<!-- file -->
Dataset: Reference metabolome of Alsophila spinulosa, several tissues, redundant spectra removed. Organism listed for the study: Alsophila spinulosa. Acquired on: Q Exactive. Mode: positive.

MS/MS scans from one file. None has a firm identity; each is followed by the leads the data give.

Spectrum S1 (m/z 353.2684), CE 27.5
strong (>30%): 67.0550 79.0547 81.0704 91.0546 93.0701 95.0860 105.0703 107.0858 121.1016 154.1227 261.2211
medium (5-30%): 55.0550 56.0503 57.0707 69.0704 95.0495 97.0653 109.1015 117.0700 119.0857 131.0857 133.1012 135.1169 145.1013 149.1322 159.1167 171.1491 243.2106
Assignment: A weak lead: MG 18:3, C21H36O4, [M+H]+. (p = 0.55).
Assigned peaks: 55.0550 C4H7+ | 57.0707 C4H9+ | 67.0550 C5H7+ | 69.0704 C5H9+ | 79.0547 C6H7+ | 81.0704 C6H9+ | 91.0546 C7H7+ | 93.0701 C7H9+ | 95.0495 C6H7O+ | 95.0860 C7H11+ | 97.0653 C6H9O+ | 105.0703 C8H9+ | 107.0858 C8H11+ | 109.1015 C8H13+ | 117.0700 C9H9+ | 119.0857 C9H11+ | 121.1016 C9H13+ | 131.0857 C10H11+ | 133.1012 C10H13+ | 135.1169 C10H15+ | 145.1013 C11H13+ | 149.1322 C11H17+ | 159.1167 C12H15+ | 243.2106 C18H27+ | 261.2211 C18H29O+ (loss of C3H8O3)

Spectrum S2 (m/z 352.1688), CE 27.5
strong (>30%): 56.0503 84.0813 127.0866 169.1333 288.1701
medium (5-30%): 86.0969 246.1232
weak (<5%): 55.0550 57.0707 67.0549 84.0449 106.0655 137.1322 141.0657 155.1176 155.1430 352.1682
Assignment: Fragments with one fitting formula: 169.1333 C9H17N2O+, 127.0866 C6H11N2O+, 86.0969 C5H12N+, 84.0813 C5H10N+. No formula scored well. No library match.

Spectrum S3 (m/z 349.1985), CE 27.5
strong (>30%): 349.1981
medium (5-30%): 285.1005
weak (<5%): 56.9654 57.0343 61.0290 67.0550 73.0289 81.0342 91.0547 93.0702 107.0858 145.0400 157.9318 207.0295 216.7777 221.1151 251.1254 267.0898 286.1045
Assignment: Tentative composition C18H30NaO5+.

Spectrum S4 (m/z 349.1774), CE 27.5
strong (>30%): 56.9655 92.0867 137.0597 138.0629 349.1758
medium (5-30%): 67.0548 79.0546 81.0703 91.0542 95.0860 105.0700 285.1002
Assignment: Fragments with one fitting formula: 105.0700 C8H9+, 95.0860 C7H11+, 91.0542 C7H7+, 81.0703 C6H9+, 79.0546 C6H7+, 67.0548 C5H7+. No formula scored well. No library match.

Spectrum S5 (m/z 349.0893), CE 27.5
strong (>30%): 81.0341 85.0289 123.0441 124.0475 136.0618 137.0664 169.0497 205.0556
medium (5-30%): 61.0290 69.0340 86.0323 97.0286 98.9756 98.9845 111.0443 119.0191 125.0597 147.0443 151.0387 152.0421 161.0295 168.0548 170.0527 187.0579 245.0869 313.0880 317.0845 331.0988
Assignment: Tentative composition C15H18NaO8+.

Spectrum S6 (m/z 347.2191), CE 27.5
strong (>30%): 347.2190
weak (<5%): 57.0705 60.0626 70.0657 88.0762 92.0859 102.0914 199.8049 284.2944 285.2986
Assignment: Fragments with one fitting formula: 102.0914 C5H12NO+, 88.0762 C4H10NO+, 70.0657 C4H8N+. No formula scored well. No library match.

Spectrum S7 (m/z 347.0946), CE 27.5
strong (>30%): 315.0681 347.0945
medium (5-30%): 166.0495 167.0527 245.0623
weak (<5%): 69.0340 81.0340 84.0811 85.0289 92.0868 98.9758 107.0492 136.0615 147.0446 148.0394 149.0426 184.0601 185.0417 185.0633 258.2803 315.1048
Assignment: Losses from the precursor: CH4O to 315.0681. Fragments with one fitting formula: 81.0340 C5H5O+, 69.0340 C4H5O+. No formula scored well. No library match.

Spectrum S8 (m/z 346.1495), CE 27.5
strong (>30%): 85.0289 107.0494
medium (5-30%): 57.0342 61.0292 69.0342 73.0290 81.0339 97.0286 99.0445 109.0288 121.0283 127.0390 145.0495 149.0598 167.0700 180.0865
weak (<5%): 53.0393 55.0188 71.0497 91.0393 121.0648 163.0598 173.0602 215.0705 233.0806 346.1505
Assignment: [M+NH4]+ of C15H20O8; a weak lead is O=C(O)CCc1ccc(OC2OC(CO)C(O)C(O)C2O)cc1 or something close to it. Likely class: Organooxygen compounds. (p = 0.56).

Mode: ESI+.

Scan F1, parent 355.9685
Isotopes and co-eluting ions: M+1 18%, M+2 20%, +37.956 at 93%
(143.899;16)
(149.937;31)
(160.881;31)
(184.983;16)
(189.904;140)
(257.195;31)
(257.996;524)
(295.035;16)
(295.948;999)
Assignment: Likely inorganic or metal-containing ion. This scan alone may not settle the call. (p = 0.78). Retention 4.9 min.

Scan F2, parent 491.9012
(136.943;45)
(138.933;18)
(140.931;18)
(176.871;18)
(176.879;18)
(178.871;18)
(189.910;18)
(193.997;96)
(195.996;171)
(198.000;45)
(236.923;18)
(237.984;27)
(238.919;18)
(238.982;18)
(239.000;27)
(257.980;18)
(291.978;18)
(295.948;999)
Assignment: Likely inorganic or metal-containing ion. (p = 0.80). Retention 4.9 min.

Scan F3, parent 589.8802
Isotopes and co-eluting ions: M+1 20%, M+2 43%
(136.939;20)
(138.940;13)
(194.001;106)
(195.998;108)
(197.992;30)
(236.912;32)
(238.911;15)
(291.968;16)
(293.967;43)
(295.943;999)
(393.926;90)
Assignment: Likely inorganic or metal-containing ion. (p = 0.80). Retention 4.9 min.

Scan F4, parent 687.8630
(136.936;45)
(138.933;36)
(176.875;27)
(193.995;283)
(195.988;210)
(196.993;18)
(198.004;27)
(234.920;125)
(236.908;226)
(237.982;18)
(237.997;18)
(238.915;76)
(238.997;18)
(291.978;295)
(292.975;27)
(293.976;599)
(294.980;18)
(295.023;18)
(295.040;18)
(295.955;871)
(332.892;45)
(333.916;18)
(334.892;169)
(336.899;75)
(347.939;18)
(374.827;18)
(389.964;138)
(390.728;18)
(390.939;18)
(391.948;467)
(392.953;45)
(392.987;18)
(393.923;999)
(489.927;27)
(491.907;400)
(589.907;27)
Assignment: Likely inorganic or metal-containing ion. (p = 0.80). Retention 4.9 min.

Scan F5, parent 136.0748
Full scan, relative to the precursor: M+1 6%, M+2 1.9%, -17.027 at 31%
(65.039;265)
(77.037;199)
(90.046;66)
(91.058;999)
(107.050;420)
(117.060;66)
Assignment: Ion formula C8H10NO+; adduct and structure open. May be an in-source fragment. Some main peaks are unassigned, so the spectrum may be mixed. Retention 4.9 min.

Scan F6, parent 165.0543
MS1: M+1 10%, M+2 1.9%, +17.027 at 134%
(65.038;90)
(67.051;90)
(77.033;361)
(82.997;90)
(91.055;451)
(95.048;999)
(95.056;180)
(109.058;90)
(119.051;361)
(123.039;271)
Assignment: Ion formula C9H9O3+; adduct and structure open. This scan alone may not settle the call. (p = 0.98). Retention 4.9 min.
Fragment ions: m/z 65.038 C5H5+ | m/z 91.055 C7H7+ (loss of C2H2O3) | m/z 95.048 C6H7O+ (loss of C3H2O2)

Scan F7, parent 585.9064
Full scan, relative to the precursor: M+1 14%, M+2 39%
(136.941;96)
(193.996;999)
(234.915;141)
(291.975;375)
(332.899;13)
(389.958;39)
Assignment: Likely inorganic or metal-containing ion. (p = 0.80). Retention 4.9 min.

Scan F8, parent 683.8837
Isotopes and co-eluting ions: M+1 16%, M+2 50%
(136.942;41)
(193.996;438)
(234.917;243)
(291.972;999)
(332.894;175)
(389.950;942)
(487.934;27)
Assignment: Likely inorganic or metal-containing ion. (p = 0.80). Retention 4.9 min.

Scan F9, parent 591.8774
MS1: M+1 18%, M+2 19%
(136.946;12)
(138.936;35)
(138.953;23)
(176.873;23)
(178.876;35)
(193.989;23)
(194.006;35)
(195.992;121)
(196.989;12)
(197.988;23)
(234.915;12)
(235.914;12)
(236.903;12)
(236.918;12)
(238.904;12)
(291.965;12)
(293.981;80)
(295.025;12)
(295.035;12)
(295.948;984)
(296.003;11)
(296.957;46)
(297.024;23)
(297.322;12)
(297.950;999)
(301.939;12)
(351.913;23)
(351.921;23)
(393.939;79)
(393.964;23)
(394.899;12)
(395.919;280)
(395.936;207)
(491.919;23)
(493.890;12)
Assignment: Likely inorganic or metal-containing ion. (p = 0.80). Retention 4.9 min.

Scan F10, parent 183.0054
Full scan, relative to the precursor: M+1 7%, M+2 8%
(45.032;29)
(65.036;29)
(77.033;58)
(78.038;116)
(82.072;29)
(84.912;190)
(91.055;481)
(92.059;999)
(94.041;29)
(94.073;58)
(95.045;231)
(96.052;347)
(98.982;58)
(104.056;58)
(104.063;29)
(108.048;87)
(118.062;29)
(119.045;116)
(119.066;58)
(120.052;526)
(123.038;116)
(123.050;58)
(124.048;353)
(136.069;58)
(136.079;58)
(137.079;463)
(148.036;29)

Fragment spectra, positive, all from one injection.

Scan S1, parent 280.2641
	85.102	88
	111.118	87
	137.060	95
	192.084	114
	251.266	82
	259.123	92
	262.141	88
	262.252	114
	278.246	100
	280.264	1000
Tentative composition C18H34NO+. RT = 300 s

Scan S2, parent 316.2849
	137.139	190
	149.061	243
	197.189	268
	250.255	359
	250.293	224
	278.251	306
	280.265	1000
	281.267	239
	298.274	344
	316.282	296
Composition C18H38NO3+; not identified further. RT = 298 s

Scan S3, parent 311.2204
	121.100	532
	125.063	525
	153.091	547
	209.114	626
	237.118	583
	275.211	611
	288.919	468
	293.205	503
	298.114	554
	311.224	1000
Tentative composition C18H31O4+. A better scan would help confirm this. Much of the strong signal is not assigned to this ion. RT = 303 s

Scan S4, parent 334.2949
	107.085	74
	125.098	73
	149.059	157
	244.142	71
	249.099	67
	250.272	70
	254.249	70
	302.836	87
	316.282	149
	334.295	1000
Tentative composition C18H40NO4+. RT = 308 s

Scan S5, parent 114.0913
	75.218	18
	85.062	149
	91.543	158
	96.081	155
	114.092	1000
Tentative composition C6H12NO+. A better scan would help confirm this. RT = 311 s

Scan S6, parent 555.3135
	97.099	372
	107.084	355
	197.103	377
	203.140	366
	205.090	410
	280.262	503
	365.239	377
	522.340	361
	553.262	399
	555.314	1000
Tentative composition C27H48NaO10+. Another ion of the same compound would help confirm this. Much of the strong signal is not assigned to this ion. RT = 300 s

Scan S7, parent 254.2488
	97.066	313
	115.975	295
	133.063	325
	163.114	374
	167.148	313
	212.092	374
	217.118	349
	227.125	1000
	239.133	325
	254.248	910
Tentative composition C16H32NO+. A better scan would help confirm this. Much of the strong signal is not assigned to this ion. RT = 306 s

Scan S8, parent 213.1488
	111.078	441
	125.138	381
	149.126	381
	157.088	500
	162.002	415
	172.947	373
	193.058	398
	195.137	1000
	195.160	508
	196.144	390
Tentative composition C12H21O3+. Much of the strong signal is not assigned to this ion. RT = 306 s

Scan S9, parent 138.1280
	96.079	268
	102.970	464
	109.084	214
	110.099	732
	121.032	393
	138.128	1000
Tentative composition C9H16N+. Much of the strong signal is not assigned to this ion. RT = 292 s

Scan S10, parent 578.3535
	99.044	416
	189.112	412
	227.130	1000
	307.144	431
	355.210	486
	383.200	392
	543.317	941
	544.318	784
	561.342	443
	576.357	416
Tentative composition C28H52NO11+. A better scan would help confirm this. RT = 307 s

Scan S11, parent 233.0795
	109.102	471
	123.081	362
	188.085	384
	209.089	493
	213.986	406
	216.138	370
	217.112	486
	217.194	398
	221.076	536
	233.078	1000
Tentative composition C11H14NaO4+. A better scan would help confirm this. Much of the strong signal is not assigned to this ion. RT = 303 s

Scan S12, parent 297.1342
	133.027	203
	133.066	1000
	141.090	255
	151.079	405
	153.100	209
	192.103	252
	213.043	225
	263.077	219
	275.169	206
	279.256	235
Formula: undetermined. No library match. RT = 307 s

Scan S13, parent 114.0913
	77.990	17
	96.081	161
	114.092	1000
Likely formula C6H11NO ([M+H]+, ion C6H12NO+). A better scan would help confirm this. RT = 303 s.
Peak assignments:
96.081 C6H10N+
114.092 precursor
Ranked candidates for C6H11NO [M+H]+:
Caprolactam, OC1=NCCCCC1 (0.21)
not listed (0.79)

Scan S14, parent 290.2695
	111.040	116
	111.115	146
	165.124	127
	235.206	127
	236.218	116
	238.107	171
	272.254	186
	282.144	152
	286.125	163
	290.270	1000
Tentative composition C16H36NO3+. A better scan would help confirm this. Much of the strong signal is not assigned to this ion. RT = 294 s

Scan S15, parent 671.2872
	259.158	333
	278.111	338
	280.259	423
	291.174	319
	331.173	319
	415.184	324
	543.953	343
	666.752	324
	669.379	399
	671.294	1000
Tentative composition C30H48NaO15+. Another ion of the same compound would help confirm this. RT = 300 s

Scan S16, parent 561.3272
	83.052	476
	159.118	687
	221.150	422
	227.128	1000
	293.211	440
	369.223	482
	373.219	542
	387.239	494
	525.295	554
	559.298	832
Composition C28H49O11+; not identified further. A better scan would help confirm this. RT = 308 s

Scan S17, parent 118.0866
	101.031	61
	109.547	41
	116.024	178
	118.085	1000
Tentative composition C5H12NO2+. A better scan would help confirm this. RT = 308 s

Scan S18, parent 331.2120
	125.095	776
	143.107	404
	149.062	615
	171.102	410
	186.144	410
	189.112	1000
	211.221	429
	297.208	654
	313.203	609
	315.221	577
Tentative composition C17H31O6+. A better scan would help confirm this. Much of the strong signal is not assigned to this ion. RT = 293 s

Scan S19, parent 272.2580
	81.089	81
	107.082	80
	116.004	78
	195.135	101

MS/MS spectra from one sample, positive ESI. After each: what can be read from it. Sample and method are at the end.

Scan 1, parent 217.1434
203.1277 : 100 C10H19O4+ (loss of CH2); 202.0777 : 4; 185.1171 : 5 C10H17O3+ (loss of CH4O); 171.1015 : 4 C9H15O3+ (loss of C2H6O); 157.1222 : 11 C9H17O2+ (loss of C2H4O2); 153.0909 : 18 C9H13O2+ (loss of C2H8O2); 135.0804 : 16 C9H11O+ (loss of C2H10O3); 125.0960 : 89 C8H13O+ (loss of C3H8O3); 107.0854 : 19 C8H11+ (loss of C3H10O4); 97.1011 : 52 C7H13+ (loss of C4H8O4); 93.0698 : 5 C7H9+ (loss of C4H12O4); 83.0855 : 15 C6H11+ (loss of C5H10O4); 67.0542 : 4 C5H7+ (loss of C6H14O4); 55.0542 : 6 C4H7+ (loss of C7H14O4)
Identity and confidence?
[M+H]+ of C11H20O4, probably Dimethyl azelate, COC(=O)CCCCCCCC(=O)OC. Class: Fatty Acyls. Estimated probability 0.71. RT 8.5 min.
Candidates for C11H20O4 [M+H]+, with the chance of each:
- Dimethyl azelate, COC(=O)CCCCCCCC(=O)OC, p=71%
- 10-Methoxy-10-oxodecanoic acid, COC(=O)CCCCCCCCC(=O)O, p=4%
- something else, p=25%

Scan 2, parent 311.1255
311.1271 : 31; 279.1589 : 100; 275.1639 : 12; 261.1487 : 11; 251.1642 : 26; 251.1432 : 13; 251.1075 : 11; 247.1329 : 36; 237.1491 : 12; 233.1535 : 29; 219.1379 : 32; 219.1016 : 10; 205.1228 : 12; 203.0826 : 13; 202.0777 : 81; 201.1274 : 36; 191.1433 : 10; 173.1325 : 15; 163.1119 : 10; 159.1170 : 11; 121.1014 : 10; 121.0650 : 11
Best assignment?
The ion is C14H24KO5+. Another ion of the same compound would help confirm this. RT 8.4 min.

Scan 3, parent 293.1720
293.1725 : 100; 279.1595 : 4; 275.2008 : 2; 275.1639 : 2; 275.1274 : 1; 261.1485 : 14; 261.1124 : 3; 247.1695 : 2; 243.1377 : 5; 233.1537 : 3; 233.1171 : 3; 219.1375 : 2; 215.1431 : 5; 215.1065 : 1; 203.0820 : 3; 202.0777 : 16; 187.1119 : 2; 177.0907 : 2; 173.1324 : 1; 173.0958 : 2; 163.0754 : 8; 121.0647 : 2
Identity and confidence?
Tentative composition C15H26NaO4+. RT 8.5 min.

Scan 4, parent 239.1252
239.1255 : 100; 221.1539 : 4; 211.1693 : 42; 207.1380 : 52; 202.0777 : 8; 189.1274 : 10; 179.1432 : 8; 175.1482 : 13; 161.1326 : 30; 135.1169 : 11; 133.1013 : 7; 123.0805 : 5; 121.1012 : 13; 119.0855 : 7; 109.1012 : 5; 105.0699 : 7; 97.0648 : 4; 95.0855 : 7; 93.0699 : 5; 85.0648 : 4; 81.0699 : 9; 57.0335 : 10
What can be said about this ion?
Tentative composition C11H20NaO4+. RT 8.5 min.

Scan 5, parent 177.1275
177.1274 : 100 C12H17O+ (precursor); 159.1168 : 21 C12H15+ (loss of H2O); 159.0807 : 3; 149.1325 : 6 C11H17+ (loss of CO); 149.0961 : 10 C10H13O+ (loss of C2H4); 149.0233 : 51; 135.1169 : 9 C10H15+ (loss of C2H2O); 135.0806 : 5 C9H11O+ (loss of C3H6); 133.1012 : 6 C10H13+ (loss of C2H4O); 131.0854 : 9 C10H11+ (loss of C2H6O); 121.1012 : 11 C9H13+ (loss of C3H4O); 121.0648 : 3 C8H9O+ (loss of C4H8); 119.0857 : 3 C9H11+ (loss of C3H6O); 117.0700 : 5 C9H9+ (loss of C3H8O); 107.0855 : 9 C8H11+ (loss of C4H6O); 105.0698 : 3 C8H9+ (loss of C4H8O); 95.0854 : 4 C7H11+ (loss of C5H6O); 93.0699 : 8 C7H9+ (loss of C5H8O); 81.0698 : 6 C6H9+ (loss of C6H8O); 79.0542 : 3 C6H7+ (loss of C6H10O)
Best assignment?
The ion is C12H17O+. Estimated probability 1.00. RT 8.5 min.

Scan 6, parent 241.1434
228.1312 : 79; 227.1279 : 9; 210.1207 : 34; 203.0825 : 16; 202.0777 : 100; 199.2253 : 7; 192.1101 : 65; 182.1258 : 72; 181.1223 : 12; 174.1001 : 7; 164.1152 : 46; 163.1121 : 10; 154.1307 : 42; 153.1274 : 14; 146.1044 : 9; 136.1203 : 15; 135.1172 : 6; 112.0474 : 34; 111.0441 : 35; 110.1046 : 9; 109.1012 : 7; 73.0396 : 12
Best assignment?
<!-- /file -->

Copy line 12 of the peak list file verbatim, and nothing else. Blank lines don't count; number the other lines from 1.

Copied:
Assignment: Fragments with one fitting formula: 169.1333 C9H17N2O+, 127.0866 C6H11N2O+, 86.0969 C5H12N+, 84.0813 C5H10N+. No formula scored well. No library match.